06 November 2009

Breakthrough in the Brooks 1890 Restaurant Mystery

History bloggers, myself included, have long been confounded by Long Island City's Brooks 1890 Restaurant, a purportedly old eatery on Court House Square that seems to have no traceable history. Who founded it? What was it like in the old days? What do the "K" and "N" in the stained-glass canopy behind the bar stand for? Nobody knows, not even the current owners.

Well, a reader recently wrote in with a critical piece of information. Before Mr. Brooks (actually Bill "Brooks" Gounaris) bought the place in the 1970s and slapped his name on the joint, the place was called Court Square Restaurant. Armed with that tidbit, I was able to do some new research. Here's what I found. It was called that as early at the 1920s. In 1928, the restaurant was the site of the, um, the Queensboro Kennel Club monthly dog show. Same happened in 1929 and on and on. No DOH back then, I guess. Weird. The Queensboro Kennel Club are spoken of as a very "progressive organization."

OK, it's not much, but it's something. The search continues.

1 comment:

Ian Schoenherr said...

This building seems to answer to descriptions of Long Island City's old City Hall building. The New York Times for May 30, 1902, states: "The old City Hall is a four-story double brick building, covering two full lots, at the corner of Jackson and Anable Avenues. It was vacated about a year after consolidation." Anable Avenue is now the part of Court Square that borders one side of Brooks 1890 Restaurant. And the Times for May 25, 1910, says:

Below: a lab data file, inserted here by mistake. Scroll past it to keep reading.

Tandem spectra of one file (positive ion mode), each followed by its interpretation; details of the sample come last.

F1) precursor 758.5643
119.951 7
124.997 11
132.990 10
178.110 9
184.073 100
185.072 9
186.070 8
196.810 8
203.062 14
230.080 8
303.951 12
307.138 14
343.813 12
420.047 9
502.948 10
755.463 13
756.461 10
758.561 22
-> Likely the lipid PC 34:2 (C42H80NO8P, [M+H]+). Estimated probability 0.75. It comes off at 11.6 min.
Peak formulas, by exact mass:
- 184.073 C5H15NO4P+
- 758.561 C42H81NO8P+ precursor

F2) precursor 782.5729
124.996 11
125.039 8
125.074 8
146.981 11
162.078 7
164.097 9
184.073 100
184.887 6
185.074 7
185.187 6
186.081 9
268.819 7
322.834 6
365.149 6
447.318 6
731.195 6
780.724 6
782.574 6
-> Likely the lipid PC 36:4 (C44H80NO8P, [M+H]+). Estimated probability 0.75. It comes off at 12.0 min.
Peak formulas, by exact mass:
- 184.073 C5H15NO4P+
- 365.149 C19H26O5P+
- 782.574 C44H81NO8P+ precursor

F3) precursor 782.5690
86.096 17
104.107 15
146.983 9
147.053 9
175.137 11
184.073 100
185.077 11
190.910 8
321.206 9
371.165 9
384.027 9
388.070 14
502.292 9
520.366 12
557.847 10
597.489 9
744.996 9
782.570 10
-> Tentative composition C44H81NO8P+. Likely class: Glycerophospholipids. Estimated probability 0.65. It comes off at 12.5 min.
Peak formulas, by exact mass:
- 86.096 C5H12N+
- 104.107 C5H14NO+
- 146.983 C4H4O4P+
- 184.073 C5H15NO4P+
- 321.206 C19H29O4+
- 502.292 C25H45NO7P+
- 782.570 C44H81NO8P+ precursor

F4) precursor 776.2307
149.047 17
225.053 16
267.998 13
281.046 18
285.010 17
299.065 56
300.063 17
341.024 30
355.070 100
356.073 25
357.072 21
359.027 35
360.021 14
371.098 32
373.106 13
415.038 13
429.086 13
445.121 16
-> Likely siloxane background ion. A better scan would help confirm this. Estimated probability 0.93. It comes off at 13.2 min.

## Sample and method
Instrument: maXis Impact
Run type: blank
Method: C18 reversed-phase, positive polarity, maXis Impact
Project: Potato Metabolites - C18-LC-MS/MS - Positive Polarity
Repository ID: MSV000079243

"Martin Heilbut and Herman Kleefeld of Long Island City have secured a lease of the old Long Island City municipal building, at the corner of Jackson Avenue and Anable Street, adjoining Court House Square.

"The building is historic as the old City Hall of Long Island City, and it was the theatre of action of the late Patrick Jerome Gleason and the other officials of the old Long Island City just prior to consolidation. The property belongs to Dr. James T. Trask [sic: probably Dr. James D. Trask].

"Under the lease, which is for a term of twenty-one years, the Long Island City men get possession not only of this building but of a lot adjoining the same on Jackson Avenue and and another fronting on Court House Square. These lots will be improved by the lessees."

The building also appears to have been known now and then as "Temple Court" and its address is variously listed as 250-52 Jackson, 250-252 Jackson, and 252 Jackson. It was also the sometime home or meeting place of the Queens County Bar Association, the Topographical Bureau of the Borough of Queens, the George A. Just Company, the Village Athletic Club, the Brooklyn Heights Railroad Company, the Queens Boro Board of Trade, the Bureau of Street Openings, etc.

The Queens County Plumbers Union met at "Kleefeld's Hall" at 252 Jackson (c.1925) and the Times mentions an incident at "Kleefeld's Saloon" (December 22, 1914). Perhaps the "K" was for Herman Kleefeld, co-lessee of the property? Then again, the Times article of May 30, 1902, mentions that James Kennedy, "a well known sporting man," was also connected with the place. And "N" is still MIA...